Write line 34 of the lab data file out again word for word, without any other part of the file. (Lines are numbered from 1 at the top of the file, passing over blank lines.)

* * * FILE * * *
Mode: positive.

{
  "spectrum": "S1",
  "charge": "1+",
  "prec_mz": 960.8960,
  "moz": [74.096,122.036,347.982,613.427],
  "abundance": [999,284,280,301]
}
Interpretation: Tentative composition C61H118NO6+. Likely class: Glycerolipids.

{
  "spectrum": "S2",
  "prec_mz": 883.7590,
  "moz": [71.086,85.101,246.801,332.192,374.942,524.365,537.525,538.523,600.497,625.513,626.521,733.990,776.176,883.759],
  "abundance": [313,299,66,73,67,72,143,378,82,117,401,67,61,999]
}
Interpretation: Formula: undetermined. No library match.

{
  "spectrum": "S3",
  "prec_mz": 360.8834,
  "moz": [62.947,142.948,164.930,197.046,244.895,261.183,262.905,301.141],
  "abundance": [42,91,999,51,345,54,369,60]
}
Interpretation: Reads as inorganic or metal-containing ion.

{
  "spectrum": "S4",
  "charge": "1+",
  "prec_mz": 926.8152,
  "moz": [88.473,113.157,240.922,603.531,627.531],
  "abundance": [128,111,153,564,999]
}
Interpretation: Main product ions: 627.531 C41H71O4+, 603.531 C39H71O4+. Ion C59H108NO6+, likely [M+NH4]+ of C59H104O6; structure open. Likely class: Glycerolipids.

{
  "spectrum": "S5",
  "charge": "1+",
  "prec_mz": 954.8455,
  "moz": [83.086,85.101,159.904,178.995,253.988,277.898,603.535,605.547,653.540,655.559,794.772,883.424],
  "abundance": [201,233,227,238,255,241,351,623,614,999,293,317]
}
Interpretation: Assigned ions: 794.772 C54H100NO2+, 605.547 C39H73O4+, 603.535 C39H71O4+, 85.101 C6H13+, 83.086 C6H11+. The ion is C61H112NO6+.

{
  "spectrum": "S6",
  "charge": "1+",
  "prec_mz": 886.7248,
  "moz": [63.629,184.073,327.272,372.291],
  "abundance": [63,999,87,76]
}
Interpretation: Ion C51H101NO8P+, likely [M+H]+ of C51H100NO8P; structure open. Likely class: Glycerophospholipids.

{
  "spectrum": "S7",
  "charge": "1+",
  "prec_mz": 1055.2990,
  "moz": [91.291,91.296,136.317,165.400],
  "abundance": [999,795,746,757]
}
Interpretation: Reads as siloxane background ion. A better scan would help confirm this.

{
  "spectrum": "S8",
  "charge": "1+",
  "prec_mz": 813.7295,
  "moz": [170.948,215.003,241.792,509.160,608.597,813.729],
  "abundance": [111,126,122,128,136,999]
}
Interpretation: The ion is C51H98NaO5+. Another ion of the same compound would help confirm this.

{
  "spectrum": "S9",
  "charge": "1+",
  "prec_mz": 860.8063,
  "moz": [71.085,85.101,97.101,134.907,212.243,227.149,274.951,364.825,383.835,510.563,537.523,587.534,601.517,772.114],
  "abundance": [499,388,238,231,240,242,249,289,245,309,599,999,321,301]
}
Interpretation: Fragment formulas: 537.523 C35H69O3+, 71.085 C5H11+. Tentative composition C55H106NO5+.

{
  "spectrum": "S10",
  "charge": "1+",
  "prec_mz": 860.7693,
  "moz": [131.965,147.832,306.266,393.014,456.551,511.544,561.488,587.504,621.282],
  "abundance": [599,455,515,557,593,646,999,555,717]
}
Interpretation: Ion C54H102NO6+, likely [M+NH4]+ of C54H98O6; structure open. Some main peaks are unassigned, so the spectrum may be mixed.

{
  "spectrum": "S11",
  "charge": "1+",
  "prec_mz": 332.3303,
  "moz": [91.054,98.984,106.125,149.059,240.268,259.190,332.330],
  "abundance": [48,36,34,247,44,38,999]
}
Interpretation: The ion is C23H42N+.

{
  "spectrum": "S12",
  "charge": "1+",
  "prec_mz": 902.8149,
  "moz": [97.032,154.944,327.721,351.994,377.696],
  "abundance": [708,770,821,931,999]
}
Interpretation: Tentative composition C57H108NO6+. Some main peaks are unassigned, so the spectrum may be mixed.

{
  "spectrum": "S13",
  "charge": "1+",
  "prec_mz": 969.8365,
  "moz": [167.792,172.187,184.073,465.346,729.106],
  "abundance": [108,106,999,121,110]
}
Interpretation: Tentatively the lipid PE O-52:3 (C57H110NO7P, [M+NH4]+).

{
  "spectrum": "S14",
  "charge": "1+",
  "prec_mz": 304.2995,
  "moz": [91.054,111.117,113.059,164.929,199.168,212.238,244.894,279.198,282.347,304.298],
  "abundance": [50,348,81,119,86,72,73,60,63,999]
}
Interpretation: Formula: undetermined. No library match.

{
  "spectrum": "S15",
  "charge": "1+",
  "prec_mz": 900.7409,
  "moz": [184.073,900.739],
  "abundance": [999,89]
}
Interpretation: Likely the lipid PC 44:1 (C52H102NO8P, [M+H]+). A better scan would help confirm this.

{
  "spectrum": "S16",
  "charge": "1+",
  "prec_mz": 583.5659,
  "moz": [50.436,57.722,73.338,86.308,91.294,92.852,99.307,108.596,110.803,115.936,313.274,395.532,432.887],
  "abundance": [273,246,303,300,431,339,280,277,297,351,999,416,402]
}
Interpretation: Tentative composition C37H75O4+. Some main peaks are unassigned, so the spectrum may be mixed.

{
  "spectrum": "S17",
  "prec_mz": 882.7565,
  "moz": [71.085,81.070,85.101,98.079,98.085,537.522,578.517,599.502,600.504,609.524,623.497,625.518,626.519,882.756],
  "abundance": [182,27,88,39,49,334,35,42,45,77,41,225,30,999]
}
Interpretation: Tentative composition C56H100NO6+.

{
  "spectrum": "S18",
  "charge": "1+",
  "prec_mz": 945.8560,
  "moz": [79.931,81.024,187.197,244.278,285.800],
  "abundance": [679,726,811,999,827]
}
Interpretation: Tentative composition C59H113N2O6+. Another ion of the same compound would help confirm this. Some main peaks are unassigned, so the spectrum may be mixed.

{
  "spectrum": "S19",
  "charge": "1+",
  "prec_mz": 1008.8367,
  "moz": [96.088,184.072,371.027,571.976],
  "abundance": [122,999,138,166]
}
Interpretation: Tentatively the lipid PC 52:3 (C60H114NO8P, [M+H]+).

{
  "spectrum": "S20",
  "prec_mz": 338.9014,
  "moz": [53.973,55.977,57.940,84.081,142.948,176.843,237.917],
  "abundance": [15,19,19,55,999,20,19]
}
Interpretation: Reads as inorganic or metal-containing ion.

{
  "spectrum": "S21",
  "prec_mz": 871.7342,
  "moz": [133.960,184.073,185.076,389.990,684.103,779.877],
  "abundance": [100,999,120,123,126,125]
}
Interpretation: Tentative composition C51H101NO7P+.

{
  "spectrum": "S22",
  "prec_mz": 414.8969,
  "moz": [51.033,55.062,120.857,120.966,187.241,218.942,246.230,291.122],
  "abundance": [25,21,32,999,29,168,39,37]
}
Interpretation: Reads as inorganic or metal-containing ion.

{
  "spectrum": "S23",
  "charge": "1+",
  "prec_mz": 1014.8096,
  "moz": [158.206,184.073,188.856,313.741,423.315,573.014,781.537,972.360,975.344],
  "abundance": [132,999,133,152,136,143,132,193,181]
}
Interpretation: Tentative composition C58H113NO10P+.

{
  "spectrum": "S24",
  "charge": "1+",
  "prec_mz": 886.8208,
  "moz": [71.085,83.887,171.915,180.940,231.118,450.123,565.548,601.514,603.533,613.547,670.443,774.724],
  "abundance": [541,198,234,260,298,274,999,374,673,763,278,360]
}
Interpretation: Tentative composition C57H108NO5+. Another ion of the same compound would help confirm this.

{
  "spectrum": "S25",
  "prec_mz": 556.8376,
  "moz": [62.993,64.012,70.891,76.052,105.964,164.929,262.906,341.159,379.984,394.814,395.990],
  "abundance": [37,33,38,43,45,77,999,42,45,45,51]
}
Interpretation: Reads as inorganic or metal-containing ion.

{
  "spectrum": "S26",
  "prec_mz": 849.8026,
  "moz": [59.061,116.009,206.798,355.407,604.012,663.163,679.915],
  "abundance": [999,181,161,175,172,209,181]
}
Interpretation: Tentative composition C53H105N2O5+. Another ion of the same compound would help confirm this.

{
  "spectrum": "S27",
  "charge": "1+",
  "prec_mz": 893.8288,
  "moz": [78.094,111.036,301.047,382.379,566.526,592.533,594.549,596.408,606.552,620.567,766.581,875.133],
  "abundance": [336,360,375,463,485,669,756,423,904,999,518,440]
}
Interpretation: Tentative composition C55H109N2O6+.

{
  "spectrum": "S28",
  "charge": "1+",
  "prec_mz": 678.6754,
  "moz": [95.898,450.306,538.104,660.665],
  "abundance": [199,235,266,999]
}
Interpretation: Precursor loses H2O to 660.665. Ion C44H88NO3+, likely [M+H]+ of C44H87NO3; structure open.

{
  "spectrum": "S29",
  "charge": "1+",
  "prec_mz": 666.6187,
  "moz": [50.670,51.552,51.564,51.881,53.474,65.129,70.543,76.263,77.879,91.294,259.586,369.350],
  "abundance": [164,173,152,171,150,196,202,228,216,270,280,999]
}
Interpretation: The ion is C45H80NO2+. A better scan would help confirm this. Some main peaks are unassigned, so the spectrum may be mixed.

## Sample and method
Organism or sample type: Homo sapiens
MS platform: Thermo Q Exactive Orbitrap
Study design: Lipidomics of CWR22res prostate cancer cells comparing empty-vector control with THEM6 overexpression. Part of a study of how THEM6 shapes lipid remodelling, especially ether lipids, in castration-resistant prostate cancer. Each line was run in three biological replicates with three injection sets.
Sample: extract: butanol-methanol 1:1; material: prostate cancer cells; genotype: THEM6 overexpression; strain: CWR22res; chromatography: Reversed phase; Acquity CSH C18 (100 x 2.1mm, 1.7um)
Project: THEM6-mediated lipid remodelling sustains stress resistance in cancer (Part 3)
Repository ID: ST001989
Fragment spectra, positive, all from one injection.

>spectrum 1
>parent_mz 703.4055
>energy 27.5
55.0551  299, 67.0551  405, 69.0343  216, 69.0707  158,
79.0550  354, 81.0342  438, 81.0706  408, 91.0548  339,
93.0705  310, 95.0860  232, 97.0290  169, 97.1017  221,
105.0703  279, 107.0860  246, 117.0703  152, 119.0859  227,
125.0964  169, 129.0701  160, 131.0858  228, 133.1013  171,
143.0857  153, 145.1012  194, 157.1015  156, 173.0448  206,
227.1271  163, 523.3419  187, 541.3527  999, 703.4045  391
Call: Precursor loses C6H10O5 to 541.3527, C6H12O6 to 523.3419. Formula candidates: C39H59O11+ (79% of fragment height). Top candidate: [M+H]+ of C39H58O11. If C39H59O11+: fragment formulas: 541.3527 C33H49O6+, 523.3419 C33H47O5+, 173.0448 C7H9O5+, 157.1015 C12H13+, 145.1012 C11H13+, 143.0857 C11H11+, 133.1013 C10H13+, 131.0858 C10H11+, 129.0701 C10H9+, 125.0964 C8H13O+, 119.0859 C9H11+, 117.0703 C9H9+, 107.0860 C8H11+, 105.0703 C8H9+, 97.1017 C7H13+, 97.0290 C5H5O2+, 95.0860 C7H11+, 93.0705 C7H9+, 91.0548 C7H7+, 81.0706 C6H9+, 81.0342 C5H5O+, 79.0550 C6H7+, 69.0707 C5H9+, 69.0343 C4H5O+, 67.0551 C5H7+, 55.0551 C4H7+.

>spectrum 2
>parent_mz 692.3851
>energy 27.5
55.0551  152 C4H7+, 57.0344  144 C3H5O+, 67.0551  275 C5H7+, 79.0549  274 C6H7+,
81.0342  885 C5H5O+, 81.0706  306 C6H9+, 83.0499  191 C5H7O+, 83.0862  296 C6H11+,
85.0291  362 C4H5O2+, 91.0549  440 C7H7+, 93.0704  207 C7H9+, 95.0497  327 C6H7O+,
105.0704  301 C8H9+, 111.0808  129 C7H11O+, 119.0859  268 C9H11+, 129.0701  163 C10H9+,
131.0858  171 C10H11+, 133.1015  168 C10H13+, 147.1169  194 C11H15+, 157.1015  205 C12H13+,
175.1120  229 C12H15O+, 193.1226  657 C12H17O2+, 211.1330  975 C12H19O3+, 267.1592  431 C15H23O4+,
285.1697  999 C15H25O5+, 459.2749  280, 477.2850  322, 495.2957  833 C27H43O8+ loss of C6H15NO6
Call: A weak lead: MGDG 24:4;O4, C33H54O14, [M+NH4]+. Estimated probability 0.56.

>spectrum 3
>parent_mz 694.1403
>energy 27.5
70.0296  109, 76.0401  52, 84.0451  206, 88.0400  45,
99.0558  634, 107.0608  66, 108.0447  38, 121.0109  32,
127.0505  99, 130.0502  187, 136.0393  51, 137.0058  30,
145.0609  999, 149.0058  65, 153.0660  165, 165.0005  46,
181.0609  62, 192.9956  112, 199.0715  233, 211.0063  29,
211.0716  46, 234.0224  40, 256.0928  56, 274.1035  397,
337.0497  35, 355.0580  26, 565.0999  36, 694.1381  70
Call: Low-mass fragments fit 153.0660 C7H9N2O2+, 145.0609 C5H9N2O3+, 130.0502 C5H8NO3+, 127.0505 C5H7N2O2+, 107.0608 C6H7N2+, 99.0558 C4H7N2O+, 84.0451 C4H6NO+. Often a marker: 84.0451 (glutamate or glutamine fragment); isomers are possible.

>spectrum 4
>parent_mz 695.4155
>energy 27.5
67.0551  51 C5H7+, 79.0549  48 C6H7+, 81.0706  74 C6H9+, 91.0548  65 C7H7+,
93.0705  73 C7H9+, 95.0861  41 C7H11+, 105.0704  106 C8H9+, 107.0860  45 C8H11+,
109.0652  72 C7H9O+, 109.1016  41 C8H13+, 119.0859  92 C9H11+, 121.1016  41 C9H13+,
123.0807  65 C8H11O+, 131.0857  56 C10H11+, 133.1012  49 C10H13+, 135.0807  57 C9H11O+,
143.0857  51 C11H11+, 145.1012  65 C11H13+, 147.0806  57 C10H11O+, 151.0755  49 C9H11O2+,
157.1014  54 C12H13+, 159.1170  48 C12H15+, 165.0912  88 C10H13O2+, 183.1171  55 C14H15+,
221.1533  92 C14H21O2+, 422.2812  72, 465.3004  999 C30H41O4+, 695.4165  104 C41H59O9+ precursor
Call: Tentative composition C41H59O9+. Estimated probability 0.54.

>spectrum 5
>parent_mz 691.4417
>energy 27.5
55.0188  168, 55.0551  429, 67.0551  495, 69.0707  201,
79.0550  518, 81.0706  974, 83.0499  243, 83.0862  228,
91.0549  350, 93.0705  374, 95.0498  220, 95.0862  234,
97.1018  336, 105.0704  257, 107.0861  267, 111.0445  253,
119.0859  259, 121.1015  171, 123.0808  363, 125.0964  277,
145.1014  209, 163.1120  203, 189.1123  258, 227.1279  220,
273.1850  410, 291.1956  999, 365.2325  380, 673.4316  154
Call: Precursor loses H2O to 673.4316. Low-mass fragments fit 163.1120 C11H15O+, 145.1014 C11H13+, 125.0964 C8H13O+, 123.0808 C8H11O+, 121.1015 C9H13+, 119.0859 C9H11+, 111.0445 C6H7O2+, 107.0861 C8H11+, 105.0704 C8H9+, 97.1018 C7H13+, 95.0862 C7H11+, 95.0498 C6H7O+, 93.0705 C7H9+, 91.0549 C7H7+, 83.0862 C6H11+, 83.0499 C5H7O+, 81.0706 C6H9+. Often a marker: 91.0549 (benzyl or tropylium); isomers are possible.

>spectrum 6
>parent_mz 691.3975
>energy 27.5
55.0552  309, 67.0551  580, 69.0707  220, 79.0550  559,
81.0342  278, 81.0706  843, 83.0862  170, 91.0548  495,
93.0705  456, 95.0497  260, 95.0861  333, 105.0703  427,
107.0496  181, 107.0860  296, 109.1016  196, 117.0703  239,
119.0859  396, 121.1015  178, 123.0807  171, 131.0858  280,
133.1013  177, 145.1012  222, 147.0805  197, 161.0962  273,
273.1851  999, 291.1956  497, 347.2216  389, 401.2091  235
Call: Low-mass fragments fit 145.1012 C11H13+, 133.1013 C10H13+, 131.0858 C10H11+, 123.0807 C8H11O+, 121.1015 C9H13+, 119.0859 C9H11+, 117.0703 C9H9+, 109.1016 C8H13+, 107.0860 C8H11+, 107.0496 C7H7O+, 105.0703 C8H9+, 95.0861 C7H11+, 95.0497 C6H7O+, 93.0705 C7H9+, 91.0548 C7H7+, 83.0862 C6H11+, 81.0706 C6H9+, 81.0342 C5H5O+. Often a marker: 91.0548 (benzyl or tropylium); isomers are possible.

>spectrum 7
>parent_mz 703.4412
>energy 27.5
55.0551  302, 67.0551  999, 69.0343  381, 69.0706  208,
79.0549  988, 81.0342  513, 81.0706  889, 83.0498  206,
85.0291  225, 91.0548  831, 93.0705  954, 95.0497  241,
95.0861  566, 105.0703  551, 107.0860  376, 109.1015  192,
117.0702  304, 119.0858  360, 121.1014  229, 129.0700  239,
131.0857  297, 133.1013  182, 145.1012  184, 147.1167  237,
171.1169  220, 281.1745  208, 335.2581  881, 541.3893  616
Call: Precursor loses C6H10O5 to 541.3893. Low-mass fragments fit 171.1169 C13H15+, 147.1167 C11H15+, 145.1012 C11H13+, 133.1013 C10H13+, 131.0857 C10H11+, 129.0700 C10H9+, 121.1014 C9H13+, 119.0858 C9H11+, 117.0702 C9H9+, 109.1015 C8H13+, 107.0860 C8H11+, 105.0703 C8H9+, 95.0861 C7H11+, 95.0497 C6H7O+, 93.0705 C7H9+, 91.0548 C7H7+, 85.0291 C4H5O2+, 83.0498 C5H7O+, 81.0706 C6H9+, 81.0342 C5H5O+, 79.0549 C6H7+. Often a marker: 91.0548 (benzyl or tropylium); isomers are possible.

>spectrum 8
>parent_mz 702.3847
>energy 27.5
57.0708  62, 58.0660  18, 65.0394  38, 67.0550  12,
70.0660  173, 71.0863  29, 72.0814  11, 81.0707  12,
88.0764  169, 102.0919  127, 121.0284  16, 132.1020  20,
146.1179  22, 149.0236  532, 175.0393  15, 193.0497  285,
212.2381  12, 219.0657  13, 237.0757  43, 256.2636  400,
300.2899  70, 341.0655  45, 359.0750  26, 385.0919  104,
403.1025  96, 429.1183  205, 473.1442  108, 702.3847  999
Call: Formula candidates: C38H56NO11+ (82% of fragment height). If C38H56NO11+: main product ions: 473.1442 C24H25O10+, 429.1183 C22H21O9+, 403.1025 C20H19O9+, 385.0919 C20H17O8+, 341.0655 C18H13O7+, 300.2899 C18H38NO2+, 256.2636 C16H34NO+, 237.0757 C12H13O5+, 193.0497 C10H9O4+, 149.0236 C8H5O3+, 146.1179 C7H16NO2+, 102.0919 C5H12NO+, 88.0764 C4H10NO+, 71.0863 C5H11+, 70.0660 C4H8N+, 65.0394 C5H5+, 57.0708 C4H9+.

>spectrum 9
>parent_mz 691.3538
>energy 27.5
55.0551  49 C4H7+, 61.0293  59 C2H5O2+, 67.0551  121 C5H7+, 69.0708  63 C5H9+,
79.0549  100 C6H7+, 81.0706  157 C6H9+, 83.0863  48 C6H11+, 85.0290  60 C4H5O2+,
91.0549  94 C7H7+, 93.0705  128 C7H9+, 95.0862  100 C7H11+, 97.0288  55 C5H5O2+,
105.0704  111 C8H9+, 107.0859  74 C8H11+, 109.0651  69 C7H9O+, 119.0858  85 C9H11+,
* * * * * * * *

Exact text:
  "charge": "1+",